Original insights in international business and marketing
What is the one thing you believe in that nobody else does? That’s the question that was presented to Chad Dickerson in a video interview. He eloquently pointed out that perhaps even more than math and science, what the world needs today is liberal arts education. While he certainly isn’t the first or only person to think this, he does bring attention to a dangerous trend we are seeing in the US today and perhaps in other regions as well. Namely, in our insatiable lust for business and technology, we seem to be ignoring the many significant benefits that a liberal arts education can provide. For those who are not familiar with the concept of a liberal arts education here is a definition from Wikipedia: “(a term which) refers to certain areas of literature, languages, philosophy, history, mathematics, psychology and science. Some programs (especially the Ivy Leagues) also cover social sciences and the humanities.” Essentially, liberal arts refers to matters not relating to professional, vocational or technical curricula.
The past few years, however, have seen an alarming erosion of the number of liberal arts schools and degrees. Many programs are succumbing to the market demands for graduates with more technical, scientific and vocational backgrounds (i.e. more “practical” degrees). These include engineering, computer programming skills, finance and even general business degrees. This trend is not difficult to understand. The technological breakthroughs of the past few decades have been breathtaking and with them come further demands (and money) for graduates with ever more specialized skills. Students on the lookout for jobs and opportunities are turning towards post-high school educational institutions who can best prepare them for the red hot science and business careers of tomorrow.
The danger in this is that society seems to be ignoring or downplaying the value of a richer more diverse liberal education. As the beneficiary of a US liberal arts education I can certainly attest to the personal and professional value of a liberal arts background. While the world may be taking a dramatic turn toward technology, science and business, it cannot do so indefinitely. Science industries will struggle without talent that can design, articulate and guide innovation within the larger human and societal context. Why fear a future of mindless robots when we are in fact creating a world of highly specialized human machines?
No less than our great technology guru, Steve Jobs, pointed out the benefits of his own liberal arts education and how it came to influence both him and Apple in remarkable and profound ways. Who would have thought that an unplanned course in calligraphy would teach him the art and beauty of design?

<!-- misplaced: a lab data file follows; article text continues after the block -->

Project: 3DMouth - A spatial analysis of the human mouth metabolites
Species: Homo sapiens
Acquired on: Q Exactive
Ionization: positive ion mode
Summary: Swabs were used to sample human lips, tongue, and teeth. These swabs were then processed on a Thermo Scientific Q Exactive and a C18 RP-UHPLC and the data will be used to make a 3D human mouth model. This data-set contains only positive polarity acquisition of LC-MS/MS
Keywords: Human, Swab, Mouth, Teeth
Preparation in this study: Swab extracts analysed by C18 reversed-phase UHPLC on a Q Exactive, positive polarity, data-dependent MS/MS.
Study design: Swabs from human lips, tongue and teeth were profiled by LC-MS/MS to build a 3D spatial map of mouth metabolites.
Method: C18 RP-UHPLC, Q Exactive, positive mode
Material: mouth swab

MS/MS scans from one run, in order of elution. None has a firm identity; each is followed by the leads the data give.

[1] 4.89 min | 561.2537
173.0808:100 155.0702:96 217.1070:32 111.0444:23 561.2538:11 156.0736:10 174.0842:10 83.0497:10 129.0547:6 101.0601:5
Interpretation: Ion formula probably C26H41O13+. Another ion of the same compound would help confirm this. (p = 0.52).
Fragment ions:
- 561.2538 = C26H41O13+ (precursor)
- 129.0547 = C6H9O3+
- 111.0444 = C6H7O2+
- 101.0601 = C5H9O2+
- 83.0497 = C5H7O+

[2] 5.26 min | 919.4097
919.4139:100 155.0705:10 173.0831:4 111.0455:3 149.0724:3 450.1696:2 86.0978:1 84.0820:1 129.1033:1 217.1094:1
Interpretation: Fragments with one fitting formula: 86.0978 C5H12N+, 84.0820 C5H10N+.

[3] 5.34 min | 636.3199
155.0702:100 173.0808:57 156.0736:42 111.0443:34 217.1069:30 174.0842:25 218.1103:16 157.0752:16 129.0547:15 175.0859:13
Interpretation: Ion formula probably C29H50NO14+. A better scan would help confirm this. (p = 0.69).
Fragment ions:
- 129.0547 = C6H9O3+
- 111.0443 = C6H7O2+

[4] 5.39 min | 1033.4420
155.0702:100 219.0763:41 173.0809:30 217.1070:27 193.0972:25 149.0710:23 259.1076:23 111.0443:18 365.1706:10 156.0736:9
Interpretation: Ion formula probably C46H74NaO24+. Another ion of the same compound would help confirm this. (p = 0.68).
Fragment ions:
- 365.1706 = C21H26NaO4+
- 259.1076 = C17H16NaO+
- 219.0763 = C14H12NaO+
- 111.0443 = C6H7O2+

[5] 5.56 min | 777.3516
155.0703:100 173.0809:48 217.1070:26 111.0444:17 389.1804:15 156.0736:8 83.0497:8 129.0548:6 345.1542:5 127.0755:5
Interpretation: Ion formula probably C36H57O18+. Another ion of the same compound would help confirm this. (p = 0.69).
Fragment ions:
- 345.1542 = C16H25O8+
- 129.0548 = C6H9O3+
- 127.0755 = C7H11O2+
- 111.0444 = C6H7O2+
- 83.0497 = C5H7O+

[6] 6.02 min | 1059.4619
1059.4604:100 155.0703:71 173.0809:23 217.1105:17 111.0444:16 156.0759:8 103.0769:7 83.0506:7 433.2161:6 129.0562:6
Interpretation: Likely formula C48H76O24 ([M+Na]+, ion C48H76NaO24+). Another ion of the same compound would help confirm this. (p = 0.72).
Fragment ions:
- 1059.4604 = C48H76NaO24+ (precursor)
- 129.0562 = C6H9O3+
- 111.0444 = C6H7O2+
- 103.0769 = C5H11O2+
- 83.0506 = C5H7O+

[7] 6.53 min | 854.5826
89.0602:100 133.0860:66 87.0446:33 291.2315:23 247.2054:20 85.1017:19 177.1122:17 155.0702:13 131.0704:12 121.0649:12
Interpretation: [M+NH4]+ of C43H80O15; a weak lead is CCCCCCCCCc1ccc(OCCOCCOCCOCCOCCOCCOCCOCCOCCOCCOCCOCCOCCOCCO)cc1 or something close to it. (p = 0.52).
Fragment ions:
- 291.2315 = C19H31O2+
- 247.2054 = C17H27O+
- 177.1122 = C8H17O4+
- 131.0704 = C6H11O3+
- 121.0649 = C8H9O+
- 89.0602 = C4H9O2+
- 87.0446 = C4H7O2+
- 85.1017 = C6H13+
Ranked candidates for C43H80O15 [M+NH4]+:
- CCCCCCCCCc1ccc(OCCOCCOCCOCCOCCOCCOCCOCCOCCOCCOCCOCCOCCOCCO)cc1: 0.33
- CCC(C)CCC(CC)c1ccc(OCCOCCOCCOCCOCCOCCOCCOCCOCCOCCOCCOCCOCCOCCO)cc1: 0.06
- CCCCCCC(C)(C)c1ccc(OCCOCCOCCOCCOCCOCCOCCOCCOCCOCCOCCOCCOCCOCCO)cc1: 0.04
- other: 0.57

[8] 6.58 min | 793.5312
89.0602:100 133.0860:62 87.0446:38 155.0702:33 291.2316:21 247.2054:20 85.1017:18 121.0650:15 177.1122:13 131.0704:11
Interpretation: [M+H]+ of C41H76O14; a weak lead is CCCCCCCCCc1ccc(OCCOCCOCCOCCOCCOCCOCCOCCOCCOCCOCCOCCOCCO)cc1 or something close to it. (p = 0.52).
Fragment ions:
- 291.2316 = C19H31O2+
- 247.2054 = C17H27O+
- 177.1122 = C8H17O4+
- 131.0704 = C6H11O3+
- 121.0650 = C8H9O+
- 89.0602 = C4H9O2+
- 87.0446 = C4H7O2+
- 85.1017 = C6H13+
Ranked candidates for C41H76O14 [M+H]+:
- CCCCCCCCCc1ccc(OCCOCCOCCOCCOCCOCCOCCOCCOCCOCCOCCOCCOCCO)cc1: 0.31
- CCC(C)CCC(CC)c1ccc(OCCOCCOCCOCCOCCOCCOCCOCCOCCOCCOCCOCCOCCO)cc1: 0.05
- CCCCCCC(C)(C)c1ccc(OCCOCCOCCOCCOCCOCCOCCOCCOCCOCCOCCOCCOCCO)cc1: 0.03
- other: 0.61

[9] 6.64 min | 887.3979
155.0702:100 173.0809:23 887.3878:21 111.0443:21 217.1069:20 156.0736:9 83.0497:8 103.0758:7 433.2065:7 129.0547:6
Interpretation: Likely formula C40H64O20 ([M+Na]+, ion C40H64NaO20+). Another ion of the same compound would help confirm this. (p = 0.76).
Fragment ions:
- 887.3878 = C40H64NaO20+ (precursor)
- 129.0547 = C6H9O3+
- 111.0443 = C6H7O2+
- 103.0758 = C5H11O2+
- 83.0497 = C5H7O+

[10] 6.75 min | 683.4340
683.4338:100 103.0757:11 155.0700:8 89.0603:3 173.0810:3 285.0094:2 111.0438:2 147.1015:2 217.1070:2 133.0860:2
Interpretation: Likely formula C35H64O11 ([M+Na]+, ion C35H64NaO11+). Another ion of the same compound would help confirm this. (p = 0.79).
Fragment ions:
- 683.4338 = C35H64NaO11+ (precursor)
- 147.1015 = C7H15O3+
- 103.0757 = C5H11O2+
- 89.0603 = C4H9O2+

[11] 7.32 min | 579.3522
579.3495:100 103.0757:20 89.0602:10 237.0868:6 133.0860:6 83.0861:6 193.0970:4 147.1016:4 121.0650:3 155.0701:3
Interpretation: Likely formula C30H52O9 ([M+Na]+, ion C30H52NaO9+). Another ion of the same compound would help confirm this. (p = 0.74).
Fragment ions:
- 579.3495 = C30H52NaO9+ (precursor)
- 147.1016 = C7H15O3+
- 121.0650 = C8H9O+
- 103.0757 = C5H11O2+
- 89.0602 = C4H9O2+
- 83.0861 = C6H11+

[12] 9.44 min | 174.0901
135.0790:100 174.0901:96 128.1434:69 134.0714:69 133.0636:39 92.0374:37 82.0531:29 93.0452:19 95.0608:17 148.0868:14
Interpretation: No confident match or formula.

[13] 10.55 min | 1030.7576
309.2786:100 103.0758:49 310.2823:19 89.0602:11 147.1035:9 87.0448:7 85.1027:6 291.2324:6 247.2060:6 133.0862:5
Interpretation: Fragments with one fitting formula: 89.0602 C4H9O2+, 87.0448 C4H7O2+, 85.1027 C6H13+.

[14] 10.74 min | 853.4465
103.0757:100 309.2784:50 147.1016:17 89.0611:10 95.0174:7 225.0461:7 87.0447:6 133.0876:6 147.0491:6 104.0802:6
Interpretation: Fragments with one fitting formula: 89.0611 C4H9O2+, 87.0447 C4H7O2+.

A liberal arts education offers many advantages and skills that we ignore at our peril. Here are a few examples:
My fear is that in a society that has fallen head over heels in love with scientific and vocational secondary education, we will turn out a generation of young job seekers who may find work but who will be personally unfulfilled. Businesses will also suffer through the implications of an acute shortage of fresh talent that is balanced and well rounded. Eventually (inevitably?) the balance will shift and the once-foresaken liberal arts degrees will come back in favor as we look for talent that can help us navigate the overabundance of technology that surrounds us. The long awaited return of the Renaissance man/woman?
But why wait for this to happen? Parents and young students should already start anticipating this tectonic shift. We should be preparing the current generation for what society needs today (technical, scientific and vocational degrees) AND for what it will need tomorrow (humanities). Is it too much to ask for every university student to spend 1-2 years learning about more than how to program or use spreadsheets? Given the ever-increasing costs of a university degree, governments and industry will need to collaborate in order to facilitate, fund and promote this type of education. Countries that successfully do so will have an important competitive advantage in the years ahead.
photo credit: Chris Devers via photopin cc
Thank you for writing this, I couldn’t agree more.
People have been quick to condemn the 4-year liberal arts degree in the States, but I would agree that this herd mentality towards purely career-oriented education and away from a well-rounded education including the humanities will lead to, if nothing else, a very boring generation.
Absolutely. Not only does society need the liberal arts far more than it realises, but liberal arts students must find better ways of showing society what they can do. It is time for the polymaths to stop leaving themselves at the mercy of the few niches in business or government where they are still valued and come together to build their own endeavours. That said, there are plenty of liberal arts and social science programs that are basically avenues for using tuition to fund research rather than educating a small number of passionate students.
t agree more. Actually there is book I recommend :
NOT FOR PROFIT . WHY DEMOCRACY NEEDS THE HUMANITIES by Martha C. Nussbaum.
Thanks Paolo. What the world needs here is more than a trend back to the humanities. It needs a full-scale movement if we are to reverse the trend of the last 20-30 years.